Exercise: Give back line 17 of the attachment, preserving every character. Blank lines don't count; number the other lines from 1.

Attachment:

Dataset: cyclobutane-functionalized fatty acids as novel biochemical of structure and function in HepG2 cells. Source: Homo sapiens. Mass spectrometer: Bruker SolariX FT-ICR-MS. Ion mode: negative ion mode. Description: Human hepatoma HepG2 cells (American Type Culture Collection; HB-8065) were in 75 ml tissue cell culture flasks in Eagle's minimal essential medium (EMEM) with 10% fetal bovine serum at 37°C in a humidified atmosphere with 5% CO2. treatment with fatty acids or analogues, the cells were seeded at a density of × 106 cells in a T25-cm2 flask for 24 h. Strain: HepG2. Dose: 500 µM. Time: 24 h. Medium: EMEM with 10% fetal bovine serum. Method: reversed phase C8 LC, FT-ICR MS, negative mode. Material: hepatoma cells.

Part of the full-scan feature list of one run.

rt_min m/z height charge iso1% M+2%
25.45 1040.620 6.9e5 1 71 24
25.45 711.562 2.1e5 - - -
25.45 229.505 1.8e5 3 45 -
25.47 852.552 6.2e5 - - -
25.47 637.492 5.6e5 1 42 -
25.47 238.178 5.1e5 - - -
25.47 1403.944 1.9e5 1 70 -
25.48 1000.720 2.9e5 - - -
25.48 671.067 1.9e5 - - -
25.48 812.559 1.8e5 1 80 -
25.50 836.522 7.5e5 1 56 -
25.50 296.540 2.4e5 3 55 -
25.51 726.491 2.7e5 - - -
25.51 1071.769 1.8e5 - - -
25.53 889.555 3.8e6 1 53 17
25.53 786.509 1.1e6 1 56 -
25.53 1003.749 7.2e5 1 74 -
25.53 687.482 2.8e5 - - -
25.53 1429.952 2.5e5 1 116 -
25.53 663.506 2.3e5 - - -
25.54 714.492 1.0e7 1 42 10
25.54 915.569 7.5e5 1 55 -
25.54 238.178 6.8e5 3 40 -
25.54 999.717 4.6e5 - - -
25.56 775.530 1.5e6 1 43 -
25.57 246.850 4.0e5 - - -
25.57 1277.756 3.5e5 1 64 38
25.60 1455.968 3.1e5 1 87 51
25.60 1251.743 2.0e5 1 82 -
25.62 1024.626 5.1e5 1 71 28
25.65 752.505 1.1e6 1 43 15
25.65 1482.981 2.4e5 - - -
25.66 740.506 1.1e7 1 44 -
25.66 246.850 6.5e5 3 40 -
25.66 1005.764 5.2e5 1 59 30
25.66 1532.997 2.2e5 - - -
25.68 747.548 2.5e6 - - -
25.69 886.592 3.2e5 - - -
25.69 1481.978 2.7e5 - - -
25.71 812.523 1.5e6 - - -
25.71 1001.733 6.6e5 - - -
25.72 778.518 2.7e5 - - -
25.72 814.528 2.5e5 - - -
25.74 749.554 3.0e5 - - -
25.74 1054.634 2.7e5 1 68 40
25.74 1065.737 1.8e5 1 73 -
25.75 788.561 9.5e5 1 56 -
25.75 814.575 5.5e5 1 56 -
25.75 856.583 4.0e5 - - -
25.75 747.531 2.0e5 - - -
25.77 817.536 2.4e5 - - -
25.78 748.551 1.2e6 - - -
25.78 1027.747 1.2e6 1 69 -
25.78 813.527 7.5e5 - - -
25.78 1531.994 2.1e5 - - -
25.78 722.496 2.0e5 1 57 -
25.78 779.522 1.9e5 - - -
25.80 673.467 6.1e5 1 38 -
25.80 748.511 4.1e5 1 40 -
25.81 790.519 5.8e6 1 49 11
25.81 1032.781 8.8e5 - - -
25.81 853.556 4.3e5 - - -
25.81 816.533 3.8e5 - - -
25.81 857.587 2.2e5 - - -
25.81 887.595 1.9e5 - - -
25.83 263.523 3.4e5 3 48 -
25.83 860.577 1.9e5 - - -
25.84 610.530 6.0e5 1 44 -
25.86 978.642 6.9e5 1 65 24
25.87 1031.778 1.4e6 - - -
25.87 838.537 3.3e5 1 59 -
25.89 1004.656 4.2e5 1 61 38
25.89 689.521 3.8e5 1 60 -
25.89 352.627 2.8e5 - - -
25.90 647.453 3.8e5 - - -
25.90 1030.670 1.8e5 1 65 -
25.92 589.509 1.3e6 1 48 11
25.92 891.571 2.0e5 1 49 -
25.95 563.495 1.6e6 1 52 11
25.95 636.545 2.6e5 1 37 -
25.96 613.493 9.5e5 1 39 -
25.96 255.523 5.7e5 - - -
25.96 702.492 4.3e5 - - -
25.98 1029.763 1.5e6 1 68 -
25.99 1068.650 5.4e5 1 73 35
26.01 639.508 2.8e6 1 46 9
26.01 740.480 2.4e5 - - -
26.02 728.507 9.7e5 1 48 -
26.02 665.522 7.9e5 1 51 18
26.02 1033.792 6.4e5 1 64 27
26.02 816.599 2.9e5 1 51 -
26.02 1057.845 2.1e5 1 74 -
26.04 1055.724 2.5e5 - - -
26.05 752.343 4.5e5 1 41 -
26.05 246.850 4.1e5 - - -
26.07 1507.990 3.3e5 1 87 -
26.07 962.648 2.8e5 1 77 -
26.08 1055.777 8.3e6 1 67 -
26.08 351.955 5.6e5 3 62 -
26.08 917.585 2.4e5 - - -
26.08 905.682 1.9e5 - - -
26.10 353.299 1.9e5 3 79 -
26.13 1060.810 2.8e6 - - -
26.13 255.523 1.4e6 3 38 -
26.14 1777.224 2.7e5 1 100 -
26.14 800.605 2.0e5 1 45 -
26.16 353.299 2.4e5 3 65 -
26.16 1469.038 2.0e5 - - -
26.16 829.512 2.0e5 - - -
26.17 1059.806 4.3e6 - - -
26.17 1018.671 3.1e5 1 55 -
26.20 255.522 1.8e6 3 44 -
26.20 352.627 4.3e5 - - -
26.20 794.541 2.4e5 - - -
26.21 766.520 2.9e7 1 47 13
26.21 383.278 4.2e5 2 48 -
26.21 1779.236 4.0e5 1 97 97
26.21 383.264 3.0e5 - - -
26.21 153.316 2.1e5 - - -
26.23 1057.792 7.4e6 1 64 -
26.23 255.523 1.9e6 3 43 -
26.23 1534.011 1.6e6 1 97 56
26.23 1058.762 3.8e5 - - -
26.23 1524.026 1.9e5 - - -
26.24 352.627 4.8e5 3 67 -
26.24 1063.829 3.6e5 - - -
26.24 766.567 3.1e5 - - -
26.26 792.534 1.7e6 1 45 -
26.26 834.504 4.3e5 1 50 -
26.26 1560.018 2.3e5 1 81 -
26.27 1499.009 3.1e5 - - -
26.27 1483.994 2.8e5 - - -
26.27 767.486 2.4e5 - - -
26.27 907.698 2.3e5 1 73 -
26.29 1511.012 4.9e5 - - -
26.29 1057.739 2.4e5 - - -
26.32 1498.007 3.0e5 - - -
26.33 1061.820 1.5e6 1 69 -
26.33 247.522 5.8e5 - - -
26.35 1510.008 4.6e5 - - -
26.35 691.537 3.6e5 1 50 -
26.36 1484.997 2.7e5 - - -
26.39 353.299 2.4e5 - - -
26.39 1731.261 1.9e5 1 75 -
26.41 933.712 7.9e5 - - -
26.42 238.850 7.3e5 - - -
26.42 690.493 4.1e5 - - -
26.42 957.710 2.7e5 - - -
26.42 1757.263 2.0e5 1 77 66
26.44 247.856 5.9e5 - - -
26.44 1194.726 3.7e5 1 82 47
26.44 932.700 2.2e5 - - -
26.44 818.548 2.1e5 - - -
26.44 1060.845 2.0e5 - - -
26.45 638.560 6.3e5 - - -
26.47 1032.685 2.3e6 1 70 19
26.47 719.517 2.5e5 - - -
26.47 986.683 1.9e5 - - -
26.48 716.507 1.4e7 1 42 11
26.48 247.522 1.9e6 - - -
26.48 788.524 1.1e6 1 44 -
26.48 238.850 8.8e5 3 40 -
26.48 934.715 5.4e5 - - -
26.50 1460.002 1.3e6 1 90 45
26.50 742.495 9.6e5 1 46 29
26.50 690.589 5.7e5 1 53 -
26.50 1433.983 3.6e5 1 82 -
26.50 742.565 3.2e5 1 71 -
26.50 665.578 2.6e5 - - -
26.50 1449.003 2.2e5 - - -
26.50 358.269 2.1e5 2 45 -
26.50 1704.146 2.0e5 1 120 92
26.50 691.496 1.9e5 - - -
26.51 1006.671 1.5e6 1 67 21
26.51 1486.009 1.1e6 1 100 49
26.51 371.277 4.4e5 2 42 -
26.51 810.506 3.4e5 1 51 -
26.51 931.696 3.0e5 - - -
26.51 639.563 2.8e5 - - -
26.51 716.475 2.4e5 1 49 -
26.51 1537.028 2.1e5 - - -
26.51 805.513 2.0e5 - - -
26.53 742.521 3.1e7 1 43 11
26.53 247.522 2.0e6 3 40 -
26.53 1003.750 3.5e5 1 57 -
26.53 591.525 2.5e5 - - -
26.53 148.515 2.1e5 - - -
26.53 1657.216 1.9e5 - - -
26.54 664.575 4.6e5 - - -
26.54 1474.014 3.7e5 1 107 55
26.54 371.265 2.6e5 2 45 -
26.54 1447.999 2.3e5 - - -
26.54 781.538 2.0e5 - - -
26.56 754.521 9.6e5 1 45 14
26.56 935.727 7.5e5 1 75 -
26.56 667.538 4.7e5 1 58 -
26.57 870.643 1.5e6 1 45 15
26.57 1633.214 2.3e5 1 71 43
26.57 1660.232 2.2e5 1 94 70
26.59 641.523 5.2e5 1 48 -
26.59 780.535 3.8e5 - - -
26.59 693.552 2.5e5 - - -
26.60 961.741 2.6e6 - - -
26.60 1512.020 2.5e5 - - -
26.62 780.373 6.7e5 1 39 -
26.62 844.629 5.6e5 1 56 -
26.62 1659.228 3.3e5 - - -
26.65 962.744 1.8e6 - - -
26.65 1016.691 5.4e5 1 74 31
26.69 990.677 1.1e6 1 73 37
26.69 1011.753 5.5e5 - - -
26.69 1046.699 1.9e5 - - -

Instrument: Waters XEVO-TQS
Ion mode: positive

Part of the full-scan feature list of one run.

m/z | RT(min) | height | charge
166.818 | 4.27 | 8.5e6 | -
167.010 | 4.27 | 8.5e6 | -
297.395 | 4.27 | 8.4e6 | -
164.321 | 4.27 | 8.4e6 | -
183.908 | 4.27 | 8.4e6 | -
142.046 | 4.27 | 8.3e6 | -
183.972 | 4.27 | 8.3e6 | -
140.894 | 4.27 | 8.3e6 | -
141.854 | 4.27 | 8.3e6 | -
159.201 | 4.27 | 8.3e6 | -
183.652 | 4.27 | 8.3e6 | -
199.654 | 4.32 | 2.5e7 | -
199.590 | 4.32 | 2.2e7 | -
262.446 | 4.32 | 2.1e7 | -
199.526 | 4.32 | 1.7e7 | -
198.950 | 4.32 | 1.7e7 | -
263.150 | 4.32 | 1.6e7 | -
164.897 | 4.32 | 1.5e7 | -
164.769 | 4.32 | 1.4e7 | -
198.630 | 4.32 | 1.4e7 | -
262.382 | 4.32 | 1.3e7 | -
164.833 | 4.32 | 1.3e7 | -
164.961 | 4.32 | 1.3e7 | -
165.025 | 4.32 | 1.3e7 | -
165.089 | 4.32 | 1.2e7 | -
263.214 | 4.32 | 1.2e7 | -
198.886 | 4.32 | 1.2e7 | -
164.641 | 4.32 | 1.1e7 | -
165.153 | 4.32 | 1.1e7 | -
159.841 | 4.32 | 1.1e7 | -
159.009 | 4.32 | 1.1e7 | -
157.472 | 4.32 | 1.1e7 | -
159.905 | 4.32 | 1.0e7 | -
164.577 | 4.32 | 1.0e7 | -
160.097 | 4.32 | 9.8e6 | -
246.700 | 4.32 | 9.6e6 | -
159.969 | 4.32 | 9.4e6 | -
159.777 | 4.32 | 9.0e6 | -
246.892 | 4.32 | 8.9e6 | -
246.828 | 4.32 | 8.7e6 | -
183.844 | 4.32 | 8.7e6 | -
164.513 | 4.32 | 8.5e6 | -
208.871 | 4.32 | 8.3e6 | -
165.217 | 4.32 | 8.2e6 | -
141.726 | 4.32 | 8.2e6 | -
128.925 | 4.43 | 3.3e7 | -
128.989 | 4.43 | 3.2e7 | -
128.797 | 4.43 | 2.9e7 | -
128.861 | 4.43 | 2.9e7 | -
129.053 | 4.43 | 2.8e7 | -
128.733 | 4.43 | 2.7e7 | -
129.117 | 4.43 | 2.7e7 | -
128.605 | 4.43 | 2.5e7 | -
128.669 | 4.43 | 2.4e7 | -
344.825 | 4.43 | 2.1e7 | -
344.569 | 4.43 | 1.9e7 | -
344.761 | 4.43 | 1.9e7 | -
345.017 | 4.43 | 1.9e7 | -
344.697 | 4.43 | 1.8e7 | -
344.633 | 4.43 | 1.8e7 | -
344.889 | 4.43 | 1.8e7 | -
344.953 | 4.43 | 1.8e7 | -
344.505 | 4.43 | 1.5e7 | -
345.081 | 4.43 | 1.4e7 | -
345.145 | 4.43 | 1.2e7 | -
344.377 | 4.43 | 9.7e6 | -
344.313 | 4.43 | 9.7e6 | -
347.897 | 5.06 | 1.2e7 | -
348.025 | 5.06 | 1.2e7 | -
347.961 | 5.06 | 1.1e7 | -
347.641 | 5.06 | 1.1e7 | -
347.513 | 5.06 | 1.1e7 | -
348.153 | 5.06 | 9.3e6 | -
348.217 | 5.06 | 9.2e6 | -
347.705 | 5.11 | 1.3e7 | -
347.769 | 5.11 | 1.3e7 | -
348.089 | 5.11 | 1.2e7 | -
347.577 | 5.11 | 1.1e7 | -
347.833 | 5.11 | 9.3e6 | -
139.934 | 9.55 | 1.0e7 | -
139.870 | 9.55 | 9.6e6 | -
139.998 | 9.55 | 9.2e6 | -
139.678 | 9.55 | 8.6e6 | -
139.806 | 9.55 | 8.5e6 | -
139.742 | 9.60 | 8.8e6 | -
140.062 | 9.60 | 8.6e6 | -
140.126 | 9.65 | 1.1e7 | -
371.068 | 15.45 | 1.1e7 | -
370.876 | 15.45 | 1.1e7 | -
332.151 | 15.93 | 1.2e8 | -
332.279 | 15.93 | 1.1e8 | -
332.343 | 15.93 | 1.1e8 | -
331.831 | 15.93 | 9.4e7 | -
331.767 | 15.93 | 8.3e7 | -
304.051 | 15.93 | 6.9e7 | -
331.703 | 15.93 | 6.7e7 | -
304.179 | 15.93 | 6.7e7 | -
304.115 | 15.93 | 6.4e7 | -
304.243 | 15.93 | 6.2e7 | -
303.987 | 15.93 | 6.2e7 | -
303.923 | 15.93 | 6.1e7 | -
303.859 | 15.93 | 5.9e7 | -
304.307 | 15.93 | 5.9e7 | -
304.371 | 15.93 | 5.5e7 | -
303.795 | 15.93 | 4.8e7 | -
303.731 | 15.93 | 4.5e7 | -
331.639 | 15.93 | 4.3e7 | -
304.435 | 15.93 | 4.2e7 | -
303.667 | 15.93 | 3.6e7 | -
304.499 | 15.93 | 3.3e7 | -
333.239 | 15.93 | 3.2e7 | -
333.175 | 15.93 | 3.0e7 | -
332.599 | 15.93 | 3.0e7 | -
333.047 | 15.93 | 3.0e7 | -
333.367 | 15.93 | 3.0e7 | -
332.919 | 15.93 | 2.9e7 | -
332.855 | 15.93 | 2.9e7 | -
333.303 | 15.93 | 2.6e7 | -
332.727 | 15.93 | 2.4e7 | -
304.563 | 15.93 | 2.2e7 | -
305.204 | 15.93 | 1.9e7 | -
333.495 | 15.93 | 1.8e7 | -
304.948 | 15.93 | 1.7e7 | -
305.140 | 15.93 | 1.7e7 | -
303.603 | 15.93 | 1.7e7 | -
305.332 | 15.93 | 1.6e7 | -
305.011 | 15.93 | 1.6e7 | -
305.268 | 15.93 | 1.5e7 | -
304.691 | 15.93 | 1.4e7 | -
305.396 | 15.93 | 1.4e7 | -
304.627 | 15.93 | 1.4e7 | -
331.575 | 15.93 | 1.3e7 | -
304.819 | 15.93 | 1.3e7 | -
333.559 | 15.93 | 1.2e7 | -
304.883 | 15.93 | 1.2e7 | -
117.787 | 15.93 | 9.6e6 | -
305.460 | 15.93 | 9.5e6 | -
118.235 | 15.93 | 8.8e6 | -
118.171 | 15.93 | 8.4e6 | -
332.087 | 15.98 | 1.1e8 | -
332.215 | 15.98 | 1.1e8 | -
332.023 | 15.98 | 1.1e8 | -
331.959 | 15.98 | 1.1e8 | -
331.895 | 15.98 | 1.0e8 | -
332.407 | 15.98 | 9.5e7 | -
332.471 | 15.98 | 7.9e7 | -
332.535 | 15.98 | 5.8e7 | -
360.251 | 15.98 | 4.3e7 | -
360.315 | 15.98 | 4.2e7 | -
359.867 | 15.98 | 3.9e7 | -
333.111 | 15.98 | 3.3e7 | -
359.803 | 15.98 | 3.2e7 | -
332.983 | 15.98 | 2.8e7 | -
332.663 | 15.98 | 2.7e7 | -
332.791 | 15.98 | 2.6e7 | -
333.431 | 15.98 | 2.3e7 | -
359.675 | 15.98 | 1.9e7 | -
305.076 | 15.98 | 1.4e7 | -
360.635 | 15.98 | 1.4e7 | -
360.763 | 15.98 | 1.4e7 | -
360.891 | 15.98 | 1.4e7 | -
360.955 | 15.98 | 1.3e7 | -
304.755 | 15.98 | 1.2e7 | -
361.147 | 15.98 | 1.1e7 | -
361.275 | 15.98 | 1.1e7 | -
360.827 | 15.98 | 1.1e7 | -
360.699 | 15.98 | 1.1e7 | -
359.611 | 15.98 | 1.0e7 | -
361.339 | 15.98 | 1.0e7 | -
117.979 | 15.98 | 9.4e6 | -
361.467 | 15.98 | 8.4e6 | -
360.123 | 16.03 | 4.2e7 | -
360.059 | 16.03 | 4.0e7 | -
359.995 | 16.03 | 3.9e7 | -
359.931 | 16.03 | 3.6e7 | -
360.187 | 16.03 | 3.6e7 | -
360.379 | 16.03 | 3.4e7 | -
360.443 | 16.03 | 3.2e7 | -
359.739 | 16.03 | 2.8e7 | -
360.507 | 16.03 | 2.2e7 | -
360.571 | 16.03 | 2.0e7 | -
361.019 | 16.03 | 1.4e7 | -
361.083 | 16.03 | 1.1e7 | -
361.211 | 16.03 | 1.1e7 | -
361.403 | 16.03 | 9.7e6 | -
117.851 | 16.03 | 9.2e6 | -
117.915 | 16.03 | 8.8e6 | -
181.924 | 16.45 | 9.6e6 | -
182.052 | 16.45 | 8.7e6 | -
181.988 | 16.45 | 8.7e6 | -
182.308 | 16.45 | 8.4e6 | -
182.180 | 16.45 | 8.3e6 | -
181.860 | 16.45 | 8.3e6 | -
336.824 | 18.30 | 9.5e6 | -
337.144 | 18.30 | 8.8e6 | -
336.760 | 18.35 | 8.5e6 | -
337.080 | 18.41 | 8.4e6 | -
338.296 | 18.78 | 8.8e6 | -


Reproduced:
25.51 1071.769 1.8e5 - - -